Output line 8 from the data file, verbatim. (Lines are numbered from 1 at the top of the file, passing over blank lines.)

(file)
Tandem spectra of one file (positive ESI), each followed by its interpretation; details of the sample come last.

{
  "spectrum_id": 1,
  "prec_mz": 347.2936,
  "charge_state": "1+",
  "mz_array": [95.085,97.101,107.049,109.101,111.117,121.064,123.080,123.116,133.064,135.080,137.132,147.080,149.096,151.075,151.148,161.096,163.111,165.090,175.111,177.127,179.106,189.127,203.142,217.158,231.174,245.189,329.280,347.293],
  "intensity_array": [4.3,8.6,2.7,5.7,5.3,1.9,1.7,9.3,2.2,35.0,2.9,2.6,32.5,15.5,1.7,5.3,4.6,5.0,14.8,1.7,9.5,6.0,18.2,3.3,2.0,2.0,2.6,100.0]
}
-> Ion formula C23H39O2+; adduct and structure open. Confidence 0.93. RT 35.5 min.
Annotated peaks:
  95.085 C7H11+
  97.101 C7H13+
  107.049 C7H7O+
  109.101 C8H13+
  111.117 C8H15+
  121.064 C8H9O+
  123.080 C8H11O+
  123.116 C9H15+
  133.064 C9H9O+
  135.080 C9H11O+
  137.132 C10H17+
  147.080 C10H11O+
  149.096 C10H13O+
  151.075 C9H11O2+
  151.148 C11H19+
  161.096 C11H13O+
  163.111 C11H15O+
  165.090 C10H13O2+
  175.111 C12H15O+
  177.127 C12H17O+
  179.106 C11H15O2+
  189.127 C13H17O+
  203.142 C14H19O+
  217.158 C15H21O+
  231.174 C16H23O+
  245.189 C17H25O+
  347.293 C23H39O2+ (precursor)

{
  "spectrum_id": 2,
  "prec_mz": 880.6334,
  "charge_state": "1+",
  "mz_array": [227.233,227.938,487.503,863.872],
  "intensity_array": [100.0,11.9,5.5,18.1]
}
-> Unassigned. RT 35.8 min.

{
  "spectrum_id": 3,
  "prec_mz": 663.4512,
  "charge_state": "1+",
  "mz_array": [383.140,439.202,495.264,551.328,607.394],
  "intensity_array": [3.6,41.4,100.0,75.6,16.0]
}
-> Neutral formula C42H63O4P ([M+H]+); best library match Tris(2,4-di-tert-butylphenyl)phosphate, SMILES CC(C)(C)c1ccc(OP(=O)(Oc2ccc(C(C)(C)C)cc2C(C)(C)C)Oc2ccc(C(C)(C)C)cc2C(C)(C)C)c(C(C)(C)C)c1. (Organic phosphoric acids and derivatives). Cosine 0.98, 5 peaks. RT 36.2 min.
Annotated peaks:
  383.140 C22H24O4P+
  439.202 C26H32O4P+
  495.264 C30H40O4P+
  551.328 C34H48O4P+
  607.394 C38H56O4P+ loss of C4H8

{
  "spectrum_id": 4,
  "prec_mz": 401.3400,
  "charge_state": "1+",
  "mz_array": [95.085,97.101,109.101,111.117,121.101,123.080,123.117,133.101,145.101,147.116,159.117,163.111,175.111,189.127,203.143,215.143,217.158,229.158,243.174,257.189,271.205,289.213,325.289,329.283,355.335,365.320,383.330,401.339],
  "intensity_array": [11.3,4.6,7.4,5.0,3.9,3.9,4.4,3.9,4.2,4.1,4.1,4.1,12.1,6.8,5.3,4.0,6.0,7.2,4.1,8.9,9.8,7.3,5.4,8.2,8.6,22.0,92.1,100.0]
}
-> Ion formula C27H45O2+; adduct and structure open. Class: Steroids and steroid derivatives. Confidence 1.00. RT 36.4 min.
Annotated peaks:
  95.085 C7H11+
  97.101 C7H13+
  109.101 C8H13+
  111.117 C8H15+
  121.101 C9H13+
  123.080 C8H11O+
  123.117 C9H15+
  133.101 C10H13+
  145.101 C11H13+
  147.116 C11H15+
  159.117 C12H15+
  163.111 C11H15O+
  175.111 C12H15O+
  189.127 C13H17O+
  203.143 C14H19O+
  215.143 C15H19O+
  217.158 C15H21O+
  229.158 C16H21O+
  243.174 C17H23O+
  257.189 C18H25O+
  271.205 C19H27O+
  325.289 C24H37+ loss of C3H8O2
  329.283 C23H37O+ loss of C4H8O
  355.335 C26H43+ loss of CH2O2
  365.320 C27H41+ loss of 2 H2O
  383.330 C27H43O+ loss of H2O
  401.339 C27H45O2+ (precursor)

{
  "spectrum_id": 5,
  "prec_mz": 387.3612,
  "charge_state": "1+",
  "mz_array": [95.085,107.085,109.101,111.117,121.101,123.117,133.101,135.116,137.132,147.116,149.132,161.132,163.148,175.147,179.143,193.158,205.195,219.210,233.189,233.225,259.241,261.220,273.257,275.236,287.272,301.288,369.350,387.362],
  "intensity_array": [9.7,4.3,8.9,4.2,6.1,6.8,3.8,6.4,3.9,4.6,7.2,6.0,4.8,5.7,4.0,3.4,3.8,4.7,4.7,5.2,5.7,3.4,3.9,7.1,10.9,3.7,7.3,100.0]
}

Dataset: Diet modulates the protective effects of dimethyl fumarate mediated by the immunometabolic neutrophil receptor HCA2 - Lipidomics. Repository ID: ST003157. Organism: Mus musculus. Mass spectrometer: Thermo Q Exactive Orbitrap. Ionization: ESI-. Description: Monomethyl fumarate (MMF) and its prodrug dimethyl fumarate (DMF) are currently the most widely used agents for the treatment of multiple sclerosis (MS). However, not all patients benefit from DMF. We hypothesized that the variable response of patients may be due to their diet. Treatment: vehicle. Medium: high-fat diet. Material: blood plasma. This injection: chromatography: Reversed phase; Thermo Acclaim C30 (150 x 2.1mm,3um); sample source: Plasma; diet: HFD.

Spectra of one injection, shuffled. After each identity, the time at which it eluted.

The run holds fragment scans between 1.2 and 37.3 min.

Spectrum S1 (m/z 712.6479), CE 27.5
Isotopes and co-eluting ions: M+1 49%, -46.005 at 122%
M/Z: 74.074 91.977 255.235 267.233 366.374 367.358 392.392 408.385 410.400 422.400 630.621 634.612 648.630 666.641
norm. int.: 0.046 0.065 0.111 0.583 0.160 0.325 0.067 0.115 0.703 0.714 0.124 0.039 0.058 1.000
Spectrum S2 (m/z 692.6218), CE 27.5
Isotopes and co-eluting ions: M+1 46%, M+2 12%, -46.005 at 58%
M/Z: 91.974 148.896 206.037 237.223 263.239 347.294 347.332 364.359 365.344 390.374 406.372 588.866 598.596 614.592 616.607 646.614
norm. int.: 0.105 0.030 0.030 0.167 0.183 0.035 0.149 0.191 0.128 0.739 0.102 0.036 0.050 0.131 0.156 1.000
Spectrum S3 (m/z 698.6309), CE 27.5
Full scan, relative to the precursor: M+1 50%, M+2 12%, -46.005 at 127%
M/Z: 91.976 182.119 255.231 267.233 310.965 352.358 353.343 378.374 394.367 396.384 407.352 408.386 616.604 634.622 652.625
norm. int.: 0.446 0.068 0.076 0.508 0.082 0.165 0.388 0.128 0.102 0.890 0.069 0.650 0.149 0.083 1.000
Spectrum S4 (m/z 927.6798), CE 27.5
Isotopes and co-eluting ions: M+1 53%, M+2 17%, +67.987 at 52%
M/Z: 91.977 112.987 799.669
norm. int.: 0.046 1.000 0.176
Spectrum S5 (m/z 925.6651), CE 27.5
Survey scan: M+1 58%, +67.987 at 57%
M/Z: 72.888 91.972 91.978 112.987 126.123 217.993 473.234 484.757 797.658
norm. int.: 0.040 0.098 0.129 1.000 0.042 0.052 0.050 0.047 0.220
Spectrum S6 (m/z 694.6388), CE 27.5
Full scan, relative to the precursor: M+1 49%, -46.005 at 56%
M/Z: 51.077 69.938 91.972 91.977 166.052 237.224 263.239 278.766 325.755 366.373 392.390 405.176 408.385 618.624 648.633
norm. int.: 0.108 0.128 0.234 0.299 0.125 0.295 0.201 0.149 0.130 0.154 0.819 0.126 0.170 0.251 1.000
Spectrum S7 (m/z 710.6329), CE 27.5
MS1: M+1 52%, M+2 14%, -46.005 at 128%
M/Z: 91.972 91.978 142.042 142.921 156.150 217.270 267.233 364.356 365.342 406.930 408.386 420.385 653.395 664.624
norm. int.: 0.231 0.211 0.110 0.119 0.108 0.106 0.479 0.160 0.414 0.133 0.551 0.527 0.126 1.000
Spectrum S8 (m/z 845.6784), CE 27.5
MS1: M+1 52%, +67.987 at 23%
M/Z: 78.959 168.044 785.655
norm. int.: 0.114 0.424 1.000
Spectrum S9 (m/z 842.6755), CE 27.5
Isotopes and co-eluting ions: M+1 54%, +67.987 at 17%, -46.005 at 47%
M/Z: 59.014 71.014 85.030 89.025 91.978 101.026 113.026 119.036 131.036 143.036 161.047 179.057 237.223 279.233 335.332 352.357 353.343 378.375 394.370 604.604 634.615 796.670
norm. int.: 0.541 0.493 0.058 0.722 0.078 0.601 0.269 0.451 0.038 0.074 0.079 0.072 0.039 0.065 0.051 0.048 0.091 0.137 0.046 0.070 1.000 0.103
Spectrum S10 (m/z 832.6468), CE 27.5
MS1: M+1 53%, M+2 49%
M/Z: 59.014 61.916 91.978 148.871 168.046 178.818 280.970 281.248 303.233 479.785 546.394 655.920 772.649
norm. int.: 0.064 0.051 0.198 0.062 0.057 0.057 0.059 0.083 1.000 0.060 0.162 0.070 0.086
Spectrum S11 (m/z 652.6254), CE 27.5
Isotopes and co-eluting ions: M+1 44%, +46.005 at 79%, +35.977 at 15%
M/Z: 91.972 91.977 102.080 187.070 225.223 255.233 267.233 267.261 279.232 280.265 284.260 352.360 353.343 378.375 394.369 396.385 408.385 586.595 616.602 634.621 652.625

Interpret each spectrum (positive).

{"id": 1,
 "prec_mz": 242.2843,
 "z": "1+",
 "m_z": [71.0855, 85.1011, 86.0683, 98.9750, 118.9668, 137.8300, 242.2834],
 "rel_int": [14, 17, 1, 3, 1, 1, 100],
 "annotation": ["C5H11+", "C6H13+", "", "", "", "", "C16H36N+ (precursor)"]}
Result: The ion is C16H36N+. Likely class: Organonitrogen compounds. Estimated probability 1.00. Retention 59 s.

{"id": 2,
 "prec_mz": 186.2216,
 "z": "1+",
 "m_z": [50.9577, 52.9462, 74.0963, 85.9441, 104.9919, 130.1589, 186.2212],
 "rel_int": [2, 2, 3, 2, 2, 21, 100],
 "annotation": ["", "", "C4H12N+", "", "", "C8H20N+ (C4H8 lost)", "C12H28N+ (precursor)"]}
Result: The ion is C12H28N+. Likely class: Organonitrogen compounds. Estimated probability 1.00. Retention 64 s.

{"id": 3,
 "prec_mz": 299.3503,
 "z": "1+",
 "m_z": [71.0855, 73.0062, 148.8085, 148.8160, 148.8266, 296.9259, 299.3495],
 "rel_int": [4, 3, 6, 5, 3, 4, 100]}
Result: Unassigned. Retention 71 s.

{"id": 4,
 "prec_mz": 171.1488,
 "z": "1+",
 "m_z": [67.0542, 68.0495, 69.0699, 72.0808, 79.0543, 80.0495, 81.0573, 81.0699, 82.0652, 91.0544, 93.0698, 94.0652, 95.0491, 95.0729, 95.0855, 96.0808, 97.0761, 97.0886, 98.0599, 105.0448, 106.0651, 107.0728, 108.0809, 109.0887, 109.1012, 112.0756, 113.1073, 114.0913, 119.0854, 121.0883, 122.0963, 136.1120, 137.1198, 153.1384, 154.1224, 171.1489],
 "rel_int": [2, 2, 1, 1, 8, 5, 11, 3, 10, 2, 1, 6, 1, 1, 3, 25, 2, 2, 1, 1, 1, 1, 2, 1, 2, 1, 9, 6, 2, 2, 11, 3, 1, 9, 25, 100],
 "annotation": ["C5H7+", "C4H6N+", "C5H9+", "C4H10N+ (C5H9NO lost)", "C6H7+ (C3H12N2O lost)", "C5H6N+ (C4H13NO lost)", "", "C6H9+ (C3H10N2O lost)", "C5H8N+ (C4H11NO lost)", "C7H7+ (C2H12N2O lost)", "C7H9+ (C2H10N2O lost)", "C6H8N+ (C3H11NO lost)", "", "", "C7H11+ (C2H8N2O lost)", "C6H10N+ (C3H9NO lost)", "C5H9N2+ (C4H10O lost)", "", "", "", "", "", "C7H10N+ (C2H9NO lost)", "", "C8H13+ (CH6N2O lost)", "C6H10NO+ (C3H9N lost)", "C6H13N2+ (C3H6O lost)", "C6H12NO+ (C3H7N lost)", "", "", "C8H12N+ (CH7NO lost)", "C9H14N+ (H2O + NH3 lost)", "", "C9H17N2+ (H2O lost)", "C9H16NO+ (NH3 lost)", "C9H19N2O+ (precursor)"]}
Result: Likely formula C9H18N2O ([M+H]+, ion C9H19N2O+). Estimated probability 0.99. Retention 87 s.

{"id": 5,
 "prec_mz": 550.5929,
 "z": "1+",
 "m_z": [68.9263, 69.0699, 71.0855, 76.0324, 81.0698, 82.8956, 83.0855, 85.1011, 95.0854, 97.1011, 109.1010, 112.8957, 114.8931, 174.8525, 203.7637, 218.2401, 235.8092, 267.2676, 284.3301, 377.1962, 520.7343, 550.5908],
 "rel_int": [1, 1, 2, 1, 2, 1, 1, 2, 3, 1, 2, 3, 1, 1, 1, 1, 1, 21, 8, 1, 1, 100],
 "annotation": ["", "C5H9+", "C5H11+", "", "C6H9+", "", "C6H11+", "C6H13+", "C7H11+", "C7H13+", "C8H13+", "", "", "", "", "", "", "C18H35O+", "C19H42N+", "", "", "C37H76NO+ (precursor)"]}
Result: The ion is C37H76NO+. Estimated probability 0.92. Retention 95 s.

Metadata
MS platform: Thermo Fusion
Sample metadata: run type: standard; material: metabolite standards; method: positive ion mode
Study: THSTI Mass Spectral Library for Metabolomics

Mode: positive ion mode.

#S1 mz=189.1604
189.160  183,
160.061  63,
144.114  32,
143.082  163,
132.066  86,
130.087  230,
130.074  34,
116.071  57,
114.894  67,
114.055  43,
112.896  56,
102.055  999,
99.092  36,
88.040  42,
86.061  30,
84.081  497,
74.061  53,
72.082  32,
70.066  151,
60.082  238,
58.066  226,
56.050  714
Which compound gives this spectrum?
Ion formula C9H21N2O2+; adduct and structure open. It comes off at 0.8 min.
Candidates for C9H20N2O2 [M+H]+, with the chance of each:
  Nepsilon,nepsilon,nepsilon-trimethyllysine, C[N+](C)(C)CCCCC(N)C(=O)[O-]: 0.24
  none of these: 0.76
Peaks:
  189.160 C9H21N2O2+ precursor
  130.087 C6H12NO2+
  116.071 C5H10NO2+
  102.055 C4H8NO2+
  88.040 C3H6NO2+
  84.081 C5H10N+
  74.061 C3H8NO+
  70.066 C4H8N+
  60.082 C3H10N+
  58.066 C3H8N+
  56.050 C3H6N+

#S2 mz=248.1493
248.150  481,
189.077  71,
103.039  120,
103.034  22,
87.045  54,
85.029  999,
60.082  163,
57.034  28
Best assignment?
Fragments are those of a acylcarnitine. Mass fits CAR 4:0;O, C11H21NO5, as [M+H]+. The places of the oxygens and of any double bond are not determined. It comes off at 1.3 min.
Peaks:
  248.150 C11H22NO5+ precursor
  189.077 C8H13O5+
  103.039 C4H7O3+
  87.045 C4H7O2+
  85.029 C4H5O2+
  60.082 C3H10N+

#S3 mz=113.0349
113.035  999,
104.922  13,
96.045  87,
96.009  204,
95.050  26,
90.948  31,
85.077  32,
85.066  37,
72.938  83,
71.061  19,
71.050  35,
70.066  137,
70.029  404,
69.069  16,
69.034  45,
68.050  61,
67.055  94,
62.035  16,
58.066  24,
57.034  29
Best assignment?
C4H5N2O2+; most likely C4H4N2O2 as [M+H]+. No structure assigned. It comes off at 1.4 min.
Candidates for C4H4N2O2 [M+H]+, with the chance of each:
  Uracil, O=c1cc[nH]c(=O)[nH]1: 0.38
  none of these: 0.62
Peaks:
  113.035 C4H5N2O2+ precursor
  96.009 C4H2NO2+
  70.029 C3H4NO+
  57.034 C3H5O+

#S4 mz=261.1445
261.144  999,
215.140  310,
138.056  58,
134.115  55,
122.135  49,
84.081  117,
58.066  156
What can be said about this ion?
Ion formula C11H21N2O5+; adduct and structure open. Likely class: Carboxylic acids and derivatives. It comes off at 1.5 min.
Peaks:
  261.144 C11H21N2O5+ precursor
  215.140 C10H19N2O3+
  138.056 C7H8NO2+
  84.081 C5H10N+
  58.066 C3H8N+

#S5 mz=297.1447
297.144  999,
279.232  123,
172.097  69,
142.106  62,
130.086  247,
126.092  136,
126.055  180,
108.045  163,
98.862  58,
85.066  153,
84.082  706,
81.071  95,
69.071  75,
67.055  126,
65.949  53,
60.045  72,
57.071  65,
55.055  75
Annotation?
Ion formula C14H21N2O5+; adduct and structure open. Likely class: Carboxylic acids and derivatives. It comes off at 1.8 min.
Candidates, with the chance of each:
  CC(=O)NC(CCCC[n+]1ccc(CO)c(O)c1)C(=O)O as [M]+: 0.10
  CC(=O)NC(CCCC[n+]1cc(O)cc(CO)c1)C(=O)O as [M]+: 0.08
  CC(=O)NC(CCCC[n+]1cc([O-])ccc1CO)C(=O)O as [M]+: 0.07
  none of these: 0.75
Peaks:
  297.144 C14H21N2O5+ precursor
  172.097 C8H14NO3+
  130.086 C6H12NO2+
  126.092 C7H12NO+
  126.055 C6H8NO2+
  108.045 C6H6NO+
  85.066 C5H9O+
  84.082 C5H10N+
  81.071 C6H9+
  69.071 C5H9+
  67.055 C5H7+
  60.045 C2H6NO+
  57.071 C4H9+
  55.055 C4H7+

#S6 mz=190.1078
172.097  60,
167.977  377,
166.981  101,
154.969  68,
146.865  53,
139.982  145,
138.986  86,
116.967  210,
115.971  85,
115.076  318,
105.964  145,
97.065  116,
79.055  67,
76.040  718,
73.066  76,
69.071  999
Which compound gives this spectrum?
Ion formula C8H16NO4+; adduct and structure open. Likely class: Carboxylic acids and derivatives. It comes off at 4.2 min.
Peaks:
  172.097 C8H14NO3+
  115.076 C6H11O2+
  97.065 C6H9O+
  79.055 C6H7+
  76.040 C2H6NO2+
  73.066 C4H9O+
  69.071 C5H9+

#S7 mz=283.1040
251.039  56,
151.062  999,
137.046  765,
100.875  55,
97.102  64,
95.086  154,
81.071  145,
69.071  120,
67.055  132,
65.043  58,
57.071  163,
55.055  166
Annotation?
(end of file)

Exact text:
}